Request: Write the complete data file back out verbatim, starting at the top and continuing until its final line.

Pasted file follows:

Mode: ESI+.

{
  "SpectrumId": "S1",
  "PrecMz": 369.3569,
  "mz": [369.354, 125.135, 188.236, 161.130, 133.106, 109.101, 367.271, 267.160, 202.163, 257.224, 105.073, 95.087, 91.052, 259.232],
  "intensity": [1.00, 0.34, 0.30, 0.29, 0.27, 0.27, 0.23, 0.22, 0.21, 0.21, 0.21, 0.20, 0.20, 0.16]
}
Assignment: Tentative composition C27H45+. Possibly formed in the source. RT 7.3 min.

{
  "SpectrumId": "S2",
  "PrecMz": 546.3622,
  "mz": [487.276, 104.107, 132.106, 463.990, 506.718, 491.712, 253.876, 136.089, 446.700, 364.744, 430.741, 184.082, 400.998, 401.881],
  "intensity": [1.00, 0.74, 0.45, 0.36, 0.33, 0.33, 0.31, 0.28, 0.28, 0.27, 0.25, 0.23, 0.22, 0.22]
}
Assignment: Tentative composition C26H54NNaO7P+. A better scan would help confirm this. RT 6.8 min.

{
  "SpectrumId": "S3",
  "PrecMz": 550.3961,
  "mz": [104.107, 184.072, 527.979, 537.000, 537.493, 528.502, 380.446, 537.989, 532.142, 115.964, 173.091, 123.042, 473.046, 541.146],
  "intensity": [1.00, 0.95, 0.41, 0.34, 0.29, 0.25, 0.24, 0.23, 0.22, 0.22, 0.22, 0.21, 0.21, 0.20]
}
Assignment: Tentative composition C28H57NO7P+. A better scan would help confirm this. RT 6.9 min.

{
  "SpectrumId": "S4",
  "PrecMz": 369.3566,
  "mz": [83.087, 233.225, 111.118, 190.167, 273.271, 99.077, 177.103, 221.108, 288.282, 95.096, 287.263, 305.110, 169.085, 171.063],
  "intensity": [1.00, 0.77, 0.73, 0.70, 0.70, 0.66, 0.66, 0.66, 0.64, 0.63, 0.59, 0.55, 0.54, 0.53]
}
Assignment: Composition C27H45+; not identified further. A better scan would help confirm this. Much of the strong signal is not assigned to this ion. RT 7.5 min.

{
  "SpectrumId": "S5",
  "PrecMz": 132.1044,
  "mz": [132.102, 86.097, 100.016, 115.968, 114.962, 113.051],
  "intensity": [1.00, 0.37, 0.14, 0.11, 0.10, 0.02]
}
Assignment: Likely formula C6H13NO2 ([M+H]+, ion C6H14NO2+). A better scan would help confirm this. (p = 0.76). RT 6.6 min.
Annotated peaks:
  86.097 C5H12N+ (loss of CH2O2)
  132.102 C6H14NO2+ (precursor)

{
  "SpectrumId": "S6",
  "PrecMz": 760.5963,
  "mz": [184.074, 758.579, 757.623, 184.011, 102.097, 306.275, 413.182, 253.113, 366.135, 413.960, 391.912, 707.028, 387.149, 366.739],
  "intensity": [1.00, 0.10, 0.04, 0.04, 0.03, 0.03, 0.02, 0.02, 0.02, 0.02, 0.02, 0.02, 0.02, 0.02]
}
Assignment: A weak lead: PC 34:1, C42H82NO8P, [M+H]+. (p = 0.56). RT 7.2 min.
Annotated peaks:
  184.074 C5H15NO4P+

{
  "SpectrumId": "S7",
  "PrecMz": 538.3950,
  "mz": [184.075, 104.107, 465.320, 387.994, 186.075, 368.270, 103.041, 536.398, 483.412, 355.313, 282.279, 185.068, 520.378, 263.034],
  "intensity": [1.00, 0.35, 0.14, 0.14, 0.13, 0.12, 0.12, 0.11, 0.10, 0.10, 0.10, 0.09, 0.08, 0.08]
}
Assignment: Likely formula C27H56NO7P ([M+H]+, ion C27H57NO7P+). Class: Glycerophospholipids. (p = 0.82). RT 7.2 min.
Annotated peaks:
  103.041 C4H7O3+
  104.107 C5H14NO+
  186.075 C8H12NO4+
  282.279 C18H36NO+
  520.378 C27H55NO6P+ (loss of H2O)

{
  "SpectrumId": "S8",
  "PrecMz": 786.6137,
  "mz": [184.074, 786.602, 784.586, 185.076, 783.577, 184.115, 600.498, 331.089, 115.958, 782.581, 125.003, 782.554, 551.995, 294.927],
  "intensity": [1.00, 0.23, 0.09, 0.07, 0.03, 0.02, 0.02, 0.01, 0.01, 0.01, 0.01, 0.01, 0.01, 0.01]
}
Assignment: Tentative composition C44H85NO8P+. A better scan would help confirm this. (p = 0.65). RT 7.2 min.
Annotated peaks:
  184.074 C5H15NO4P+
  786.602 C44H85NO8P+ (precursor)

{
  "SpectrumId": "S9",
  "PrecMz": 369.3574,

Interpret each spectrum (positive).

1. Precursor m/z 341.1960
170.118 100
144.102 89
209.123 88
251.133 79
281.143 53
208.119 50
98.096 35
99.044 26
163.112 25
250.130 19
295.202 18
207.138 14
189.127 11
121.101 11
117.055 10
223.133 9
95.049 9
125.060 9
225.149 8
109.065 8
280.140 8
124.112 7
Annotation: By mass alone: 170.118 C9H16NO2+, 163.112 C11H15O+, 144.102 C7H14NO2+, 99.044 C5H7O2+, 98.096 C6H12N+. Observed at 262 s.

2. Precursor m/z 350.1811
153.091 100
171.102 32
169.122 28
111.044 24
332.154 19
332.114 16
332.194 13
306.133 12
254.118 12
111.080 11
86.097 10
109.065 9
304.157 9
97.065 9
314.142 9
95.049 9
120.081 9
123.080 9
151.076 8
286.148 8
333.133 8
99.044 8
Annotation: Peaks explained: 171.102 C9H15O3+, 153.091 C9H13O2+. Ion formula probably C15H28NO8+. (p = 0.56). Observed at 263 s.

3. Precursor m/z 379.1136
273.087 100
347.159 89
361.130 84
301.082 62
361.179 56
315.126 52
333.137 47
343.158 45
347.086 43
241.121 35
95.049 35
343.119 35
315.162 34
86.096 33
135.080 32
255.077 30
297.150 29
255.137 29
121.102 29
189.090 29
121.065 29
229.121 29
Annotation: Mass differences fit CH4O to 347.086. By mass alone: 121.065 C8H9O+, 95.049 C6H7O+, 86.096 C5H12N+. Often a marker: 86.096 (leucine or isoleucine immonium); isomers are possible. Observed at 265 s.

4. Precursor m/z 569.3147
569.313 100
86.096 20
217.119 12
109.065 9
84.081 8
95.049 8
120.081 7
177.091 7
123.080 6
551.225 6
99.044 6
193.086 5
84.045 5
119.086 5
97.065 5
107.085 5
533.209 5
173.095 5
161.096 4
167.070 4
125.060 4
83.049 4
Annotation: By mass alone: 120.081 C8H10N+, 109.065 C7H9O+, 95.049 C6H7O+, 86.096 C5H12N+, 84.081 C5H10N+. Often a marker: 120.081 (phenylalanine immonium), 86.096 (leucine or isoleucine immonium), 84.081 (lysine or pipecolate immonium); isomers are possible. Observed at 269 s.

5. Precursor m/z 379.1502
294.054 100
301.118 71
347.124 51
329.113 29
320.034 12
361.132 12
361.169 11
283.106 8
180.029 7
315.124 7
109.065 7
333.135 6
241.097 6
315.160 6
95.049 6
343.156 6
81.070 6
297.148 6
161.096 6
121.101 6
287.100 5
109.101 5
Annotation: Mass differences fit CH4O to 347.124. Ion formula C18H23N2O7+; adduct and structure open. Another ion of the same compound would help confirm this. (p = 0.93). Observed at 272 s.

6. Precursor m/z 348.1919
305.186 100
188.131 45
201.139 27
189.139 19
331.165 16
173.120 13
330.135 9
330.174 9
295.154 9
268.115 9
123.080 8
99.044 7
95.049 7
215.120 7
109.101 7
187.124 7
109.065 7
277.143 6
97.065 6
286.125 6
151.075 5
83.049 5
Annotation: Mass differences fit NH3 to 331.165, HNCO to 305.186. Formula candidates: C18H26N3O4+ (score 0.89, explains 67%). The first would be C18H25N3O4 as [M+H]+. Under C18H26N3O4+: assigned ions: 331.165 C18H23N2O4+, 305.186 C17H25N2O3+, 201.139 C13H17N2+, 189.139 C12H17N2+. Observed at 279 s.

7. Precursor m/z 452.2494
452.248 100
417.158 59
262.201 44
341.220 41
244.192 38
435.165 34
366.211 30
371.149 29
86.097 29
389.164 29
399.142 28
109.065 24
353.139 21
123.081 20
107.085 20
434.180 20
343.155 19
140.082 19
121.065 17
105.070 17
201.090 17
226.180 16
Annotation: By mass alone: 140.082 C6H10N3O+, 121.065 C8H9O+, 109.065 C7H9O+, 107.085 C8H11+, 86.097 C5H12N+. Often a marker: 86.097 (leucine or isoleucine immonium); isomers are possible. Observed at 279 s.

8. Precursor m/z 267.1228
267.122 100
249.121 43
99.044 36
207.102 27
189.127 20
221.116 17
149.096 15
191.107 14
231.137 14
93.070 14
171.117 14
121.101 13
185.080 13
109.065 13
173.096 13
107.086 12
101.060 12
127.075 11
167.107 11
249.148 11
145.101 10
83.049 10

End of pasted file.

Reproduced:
Mode: ESI+.

{
  "SpectrumId": "S1",
  "PrecMz": 369.3569,
  "mz": [369.354, 125.135, 188.236, 161.130, 133.106, 109.101, 367.271, 267.160, 202.163, 257.224, 105.073, 95.087, 91.052, 259.232],
  "intensity": [1.00, 0.34, 0.30, 0.29, 0.27, 0.27, 0.23, 0.22, 0.21, 0.21, 0.21, 0.20, 0.20, 0.16]
}
Assignment: Tentative composition C27H45+. Possibly formed in the source. RT 7.3 min.

{
  "SpectrumId": "S2",
  "PrecMz": 546.3622,
  "mz": [487.276, 104.107, 132.106, 463.990, 506.718, 491.712, 253.876, 136.089, 446.700, 364.744, 430.741, 184.082, 400.998, 401.881],
  "intensity": [1.00, 0.74, 0.45, 0.36, 0.33, 0.33, 0.31, 0.28, 0.28, 0.27, 0.25, 0.23, 0.22, 0.22]
}
Assignment: Tentative composition C26H54NNaO7P+. A better scan would help confirm this. RT 6.8 min.

{
  "SpectrumId": "S3",
  "PrecMz": 550.3961,
  "mz": [104.107, 184.072, 527.979, 537.000, 537.493, 528.502, 380.446, 537.989, 532.142, 115.964, 173.091, 123.042, 473.046, 541.146],
  "intensity": [1.00, 0.95, 0.41, 0.34, 0.29, 0.25, 0.24, 0.23, 0.22, 0.22, 0.22, 0.21, 0.21, 0.20]
}
Assignment: Tentative composition C28H57NO7P+. A better scan would help confirm this. RT 6.9 min.

{
  "SpectrumId": "S4",
  "PrecMz": 369.3566,
  "mz": [83.087, 233.225, 111.118, 190.167, 273.271, 99.077, 177.103, 221.108, 288.282, 95.096, 287.263, 305.110, 169.085, 171.063],
  "intensity": [1.00, 0.77, 0.73, 0.70, 0.70, 0.66, 0.66, 0.66, 0.64, 0.63, 0.59, 0.55, 0.54, 0.53]
}
Assignment: Composition C27H45+; not identified further. A better scan would help confirm this. Much of the strong signal is not assigned to this ion. RT 7.5 min.

{
  "SpectrumId": "S5",
  "PrecMz": 132.1044,
  "mz": [132.102, 86.097, 100.016, 115.968, 114.962, 113.051],
  "intensity": [1.00, 0.37, 0.14, 0.11, 0.10, 0.02]
}
Assignment: Likely formula C6H13NO2 ([M+H]+, ion C6H14NO2+). A better scan would help confirm this. (p = 0.76). RT 6.6 min.
Annotated peaks:
  86.097 C5H12N+ (loss of CH2O2)
  132.102 C6H14NO2+ (precursor)

{
  "SpectrumId": "S6",
  "PrecMz": 760.5963,
  "mz": [184.074, 758.579, 757.623, 184.011, 102.097, 306.275, 413.182, 253.113, 366.135, 413.960, 391.912, 707.028, 387.149, 366.739],
  "intensity": [1.00, 0.10, 0.04, 0.04, 0.03, 0.03, 0.02, 0.02, 0.02, 0.02, 0.02, 0.02, 0.02, 0.02]
}
Assignment: A weak lead: PC 34:1, C42H82NO8P, [M+H]+. (p = 0.56). RT 7.2 min.
Annotated peaks:
  184.074 C5H15NO4P+

{
  "SpectrumId": "S7",
  "PrecMz": 538.3950,
  "mz": [184.075, 104.107, 465.320, 387.994, 186.075, 368.270, 103.041, 536.398, 483.412, 355.313, 282.279, 185.068, 520.378, 263.034],
  "intensity": [1.00, 0.35, 0.14, 0.14, 0.13, 0.12, 0.12, 0.11, 0.10, 0.10, 0.10, 0.09, 0.08, 0.08]
}
Assignment: Likely formula C27H56NO7P ([M+H]+, ion C27H57NO7P+). Class: Glycerophospholipids. (p = 0.82). RT 7.2 min.
Annotated peaks:
  103.041 C4H7O3+
  104.107 C5H14NO+
  186.075 C8H12NO4+
  282.279 C18H36NO+
  520.378 C27H55NO6P+ (loss of H2O)

{
  "SpectrumId": "S8",
  "PrecMz": 786.6137,
  "mz": [184.074, 786.602, 784.586, 185.076, 783.577, 184.115, 600.498, 331.089, 115.958, 782.581, 125.003, 782.554, 551.995, 294.927],
  "intensity": [1.00, 0.23, 0.09, 0.07, 0.03, 0.02, 0.02, 0.01, 0.01, 0.01, 0.01, 0.01, 0.01, 0.01]
}
Assignment: Tentative composition C44H85NO8P+. A better scan would help confirm this. (p = 0.65). RT 7.2 min.
Annotated peaks:
  184.074 C5H15NO4P+
  786.602 C44H85NO8P+ (precursor)

{
  "SpectrumId": "S9",
  "PrecMz": 369.3574,

Interpret each spectrum (positive).

1. Precursor m/z 341.1960
170.118 100
144.102 89
209.123 88
251.133 79
281.143 53
208.119 50
98.096 35
99.044 26
163.112 25
250.130 19
295.202 18
207.138 14
189.127 11
121.101 11
117.055 10
223.133 9
95.049 9
125.060 9
225.149 8
109.065 8
280.140 8
124.112 7
Annotation: By mass alone: 170.118 C9H16NO2+, 163.112 C11H15O+, 144.102 C7H14NO2+, 99.044 C5H7O2+, 98.096 C6H12N+. Observed at 262 s.

2. Precursor m/z 350.1811
153.091 100
171.102 32
169.122 28
111.044 24
332.154 19
332.114 16
332.194 13
306.133 12
254.118 12
111.080 11
86.097 10
109.065 9
304.157 9
97.065 9
314.142 9
95.049 9
120.081 9
123.080 9
151.076 8
286.148 8
333.133 8
99.044 8
Annotation: Peaks explained: 171.102 C9H15O3+, 153.091 C9H13O2+. Ion formula probably C15H28NO8+. (p = 0.56). Observed at 263 s.

3. Precursor m/z 379.1136
273.087 100
347.159 89
361.130 84
301.082 62
361.179 56
315.126 52
333.137 47
343.158 45
347.086 43
241.121 35
95.049 35
343.119 35
315.162 34
86.096 33
135.080 32
255.077 30
297.150 29
255.137 29
121.102 29
189.090 29
121.065 29
229.121 29
Annotation: Mass differences fit CH4O to 347.086. By mass alone: 121.065 C8H9O+, 95.049 C6H7O+, 86.096 C5H12N+. Often a marker: 86.096 (leucine or isoleucine immonium); isomers are possible. Observed at 265 s.

4. Precursor m/z 569.3147
569.313 100
86.096 20
217.119 12
109.065 9
84.081 8
95.049 8
120.081 7
177.091 7
123.080 6
551.225 6
99.044 6
193.086 5
84.045 5
119.086 5
97.065 5
107.085 5
533.209 5
173.095 5
161.096 4
167.070 4
125.060 4
83.049 4
Annotation: By mass alone: 120.081 C8H10N+, 109.065 C7H9O+, 95.049 C6H7O+, 86.096 C5H12N+, 84.081 C5H10N+. Often a marker: 120.081 (phenylalanine immonium), 86.096 (leucine or isoleucine immonium), 84.081 (lysine or pipecolate immonium); isomers are possible. Observed at 269 s.

5. Precursor m/z 379.1502
294.054 100
301.118 71
347.124 51
329.113 29
320.034 12
361.132 12
361.169 11
283.106 8
180.029 7
315.124 7
109.065 7
333.135 6
241.097 6
315.160 6
95.049 6
343.156 6
81.070 6
297.148 6
161.096 6
121.101 6
287.100 5
109.101 5
Annotation: Mass differences fit CH4O to 347.124. Ion formula C18H23N2O7+; adduct and structure open. Another ion of the same compound would help confirm this. (p = 0.93). Observed at 272 s.

6. Precursor m/z 348.1919
305.186 100
188.131 45
201.139 27
189.139 19
331.165 16
173.120 13
330.135 9
330.174 9
295.154 9
268.115 9
123.080 8
99.044 7
95.049 7
215.120 7
109.101 7
187.124 7
109.065 7
277.143 6
97.065 6
286.125 6
151.075 5
83.049 5
Annotation: Mass differences fit NH3 to 331.165, HNCO to 305.186. Formula candidates: C18H26N3O4+ (score 0.89, explains 67%). The first would be C18H25N3O4 as [M+H]+. Under C18H26N3O4+: assigned ions: 331.165 C18H23N2O4+, 305.186 C17H25N2O3+, 201.139 C13H17N2+, 189.139 C12H17N2+. Observed at 279 s.

7. Precursor m/z 452.2494
452.248 100
417.158 59
262.201 44
341.220 41
244.192 38
435.165 34
366.211 30
371.149 29
86.097 29
389.164 29
399.142 28
109.065 24
353.139 21
123.081 20
107.085 20
434.180 20
343.155 19
140.082 19
121.065 17
105.070 17
201.090 17
226.180 16
Annotation: By mass alone: 140.082 C6H10N3O+, 121.065 C8H9O+, 109.065 C7H9O+, 107.085 C8H11+, 86.097 C5H12N+. Often a marker: 86.097 (leucine or isoleucine immonium); isomers are possible. Observed at 279 s.

8. Precursor m/z 267.1228
267.122 100
249.121 43
99.044 36
207.102 27
189.127 20
221.116 17
149.096 15
191.107 14
231.137 14
93.070 14
171.117 14
121.101 13
185.080 13
109.065 13
173.096 13
107.086 12
101.060 12
127.075 11
167.107 11
249.148 11
145.101 10
83.049 10